Most people are aware that fossil power plants emit CO₂ and water vapor. What many people don’t know is that coal plants not only produce double the amount of CO₂ compared to natural gas (mostly methane), but it emits hazardous and highly problematic amounts of other pollutants:

  • Mercury and lead. Just trace amounts cause problems with the nervous system.
  • Cadmium. Builds up in animals that are consumed by humans, causing cancer among many other diseases. Trace amounts of exposure are hazardous.
  • Sulfur Dioxide (SO₂). A pollutant that causes acid rain and is a hazard to human and other biological life.
  • Nitrous Oxides. Not just a greenhouse gas but also a health hazard.
  • Volatile Organic Compounds
  • Arsenic

Almost half of the mercury emissions in the US are a result of coal plants. Lead, mercury and cadmium are heavy metals that are harmful to human and most other forms of life. However, we are not really aware of the magnitude of this problem. This well-researched video by Veratasium shows the dangers of lead and how we were unable to ban it fully at the fuel pump until just a few years ago:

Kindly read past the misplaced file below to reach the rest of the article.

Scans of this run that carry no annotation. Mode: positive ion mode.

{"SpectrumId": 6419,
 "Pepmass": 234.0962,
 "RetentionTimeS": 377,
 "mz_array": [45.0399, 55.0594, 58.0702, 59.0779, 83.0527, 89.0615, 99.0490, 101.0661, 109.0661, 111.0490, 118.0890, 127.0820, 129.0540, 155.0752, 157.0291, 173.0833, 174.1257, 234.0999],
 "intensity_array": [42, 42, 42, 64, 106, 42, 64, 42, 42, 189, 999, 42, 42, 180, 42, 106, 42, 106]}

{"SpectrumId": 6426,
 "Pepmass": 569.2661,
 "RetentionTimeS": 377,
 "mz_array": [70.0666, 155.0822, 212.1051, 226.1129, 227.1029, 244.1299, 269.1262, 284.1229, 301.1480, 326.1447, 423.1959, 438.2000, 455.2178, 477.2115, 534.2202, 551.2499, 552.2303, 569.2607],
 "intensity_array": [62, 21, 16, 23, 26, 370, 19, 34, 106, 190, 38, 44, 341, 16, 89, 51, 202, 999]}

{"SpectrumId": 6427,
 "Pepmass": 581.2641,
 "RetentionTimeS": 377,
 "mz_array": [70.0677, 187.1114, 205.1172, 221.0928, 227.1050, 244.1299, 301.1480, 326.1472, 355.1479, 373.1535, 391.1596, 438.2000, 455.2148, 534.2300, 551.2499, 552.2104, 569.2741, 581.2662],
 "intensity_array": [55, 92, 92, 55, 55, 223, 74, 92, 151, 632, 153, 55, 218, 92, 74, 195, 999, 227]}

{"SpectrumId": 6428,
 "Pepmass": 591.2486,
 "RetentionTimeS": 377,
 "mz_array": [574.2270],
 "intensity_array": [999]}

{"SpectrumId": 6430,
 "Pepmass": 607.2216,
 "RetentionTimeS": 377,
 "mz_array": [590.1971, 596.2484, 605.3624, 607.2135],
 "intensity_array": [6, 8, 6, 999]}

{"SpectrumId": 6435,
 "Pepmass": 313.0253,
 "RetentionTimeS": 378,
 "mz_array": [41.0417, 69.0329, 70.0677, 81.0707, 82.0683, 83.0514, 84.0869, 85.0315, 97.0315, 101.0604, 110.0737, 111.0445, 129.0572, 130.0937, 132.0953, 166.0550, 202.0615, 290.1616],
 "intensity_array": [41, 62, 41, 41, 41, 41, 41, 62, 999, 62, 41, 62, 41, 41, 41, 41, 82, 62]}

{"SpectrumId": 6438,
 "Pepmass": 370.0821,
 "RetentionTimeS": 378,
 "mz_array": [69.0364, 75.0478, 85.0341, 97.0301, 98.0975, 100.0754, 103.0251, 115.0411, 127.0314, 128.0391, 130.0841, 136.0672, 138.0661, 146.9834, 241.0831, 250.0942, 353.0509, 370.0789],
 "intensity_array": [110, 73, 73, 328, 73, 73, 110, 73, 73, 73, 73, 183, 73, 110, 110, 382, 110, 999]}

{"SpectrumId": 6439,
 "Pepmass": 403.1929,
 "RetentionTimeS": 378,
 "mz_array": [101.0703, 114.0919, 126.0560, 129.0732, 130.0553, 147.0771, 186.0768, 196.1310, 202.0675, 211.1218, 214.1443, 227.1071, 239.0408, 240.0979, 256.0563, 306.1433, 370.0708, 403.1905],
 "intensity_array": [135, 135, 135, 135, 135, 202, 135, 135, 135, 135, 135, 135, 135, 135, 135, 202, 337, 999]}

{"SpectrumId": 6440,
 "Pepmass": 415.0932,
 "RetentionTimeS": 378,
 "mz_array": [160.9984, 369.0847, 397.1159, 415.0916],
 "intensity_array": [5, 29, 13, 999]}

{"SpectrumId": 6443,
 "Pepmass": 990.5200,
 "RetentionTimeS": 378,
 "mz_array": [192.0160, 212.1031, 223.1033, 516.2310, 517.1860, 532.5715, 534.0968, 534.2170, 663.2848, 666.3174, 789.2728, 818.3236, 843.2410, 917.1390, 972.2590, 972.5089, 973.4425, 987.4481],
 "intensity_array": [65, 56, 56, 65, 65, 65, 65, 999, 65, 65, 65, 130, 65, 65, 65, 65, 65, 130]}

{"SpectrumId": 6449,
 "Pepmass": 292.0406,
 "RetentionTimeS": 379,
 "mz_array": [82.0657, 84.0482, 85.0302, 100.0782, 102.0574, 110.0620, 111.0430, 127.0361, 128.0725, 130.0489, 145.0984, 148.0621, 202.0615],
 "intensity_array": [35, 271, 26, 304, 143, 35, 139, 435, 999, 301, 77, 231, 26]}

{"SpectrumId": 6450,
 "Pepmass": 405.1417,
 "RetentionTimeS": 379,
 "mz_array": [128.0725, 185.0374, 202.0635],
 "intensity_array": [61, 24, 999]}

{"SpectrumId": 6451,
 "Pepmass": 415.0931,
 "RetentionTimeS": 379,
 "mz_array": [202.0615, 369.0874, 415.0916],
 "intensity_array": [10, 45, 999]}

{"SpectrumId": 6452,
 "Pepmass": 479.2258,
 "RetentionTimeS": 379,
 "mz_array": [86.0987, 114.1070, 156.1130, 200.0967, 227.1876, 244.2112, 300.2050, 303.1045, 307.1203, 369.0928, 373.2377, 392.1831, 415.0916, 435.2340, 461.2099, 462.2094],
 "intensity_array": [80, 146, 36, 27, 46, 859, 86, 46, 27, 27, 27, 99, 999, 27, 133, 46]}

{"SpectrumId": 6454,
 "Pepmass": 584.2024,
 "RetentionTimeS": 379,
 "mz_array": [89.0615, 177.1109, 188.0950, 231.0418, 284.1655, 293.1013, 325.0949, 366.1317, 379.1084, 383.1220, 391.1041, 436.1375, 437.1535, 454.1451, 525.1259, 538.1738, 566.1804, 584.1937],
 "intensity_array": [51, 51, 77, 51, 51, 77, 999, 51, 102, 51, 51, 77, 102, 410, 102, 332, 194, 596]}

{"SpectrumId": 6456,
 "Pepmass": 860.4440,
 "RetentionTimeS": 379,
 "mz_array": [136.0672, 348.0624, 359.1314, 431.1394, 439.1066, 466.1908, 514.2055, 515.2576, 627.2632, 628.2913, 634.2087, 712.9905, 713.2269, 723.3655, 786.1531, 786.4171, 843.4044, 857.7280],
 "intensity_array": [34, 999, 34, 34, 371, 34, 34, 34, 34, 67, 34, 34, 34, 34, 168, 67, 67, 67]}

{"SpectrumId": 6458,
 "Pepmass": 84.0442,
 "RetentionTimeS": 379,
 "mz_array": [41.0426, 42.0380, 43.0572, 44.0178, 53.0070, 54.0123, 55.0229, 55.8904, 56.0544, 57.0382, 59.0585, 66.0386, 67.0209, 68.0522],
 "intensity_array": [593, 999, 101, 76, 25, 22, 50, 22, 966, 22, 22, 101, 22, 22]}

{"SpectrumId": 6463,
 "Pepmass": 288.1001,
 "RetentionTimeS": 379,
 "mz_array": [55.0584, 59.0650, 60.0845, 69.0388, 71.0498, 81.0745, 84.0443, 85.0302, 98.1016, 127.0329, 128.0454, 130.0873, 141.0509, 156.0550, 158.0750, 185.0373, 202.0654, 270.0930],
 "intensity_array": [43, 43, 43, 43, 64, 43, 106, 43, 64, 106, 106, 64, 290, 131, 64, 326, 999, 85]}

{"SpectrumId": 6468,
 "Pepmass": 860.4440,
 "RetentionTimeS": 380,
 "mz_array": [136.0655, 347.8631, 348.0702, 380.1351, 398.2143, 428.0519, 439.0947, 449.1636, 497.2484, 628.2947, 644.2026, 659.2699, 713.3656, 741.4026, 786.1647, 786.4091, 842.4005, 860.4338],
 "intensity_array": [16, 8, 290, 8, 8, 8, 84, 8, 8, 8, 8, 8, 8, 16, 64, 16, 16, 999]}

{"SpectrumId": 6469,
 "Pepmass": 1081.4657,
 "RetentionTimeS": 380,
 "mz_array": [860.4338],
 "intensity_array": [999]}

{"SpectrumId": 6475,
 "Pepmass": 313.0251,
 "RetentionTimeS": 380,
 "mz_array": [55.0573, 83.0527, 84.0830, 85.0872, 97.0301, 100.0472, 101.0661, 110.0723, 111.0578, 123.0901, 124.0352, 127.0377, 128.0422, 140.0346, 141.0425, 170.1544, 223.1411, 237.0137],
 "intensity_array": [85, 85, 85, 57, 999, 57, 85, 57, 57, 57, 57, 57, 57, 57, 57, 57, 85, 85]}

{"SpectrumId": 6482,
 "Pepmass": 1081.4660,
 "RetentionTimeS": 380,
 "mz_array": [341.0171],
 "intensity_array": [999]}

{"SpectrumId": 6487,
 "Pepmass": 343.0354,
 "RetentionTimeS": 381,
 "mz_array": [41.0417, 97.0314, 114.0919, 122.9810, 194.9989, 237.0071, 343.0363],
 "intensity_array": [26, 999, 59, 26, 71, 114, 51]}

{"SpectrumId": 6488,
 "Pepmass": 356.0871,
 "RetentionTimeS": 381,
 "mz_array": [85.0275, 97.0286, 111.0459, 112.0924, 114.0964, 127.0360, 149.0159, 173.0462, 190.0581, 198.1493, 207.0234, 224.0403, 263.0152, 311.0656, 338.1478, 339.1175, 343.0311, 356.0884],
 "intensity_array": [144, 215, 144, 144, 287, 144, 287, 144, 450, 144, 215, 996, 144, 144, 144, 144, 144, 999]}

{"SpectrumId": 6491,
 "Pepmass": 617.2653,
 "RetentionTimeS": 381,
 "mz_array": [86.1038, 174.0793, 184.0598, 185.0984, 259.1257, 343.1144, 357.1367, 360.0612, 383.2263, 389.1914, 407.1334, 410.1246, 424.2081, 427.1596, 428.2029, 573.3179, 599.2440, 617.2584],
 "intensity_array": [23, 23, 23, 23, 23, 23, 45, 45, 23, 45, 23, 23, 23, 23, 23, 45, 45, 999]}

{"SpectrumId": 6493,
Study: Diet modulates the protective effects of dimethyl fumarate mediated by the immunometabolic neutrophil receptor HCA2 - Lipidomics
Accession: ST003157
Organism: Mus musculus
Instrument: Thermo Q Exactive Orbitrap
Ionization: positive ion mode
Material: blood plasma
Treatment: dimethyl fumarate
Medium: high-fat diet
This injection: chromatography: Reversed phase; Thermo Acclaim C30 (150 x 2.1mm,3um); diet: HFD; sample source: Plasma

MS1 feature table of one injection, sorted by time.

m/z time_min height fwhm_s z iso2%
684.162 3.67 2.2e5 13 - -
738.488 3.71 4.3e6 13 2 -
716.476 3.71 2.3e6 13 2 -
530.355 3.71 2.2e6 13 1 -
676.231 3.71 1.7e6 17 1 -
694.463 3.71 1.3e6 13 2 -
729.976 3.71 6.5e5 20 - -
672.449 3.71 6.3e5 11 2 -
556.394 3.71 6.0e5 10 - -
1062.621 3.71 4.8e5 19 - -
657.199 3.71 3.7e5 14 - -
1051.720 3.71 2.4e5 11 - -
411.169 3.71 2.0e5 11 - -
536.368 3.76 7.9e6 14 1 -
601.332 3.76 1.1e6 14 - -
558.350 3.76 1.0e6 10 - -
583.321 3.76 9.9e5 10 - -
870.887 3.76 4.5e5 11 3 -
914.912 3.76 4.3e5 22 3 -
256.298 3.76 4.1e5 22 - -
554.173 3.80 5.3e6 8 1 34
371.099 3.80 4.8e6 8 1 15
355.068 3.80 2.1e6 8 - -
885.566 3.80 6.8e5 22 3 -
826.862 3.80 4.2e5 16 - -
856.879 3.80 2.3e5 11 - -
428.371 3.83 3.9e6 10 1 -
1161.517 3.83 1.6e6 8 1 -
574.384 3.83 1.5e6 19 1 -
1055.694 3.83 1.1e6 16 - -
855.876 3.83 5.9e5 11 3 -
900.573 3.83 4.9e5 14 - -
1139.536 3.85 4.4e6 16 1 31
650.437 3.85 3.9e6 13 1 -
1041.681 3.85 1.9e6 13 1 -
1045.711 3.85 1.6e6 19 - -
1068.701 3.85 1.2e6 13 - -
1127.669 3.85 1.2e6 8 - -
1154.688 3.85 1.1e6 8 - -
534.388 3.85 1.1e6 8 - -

This only shows that governments (globally) have a poor track-record of protecting its citizens, even if the science is sound and also without a need for conspiracies. It’s not unique to allowing gasoline to be leaded. There are countless examples: whether it’s the risk of a meltdown in Fukushima, BP ignoring warnings at the Deep Water Horizon drilling rig, allowing leaded gasoline, increased pathogens risk from the meat industry, permitting the sale of tobacco, etc. We want our electricity to be cheap, we want our vehicle engine’s to have good performance, eat our meat and we want to enjoy certain vices (or perhaps more appropriate: we’re susceptible to addictions).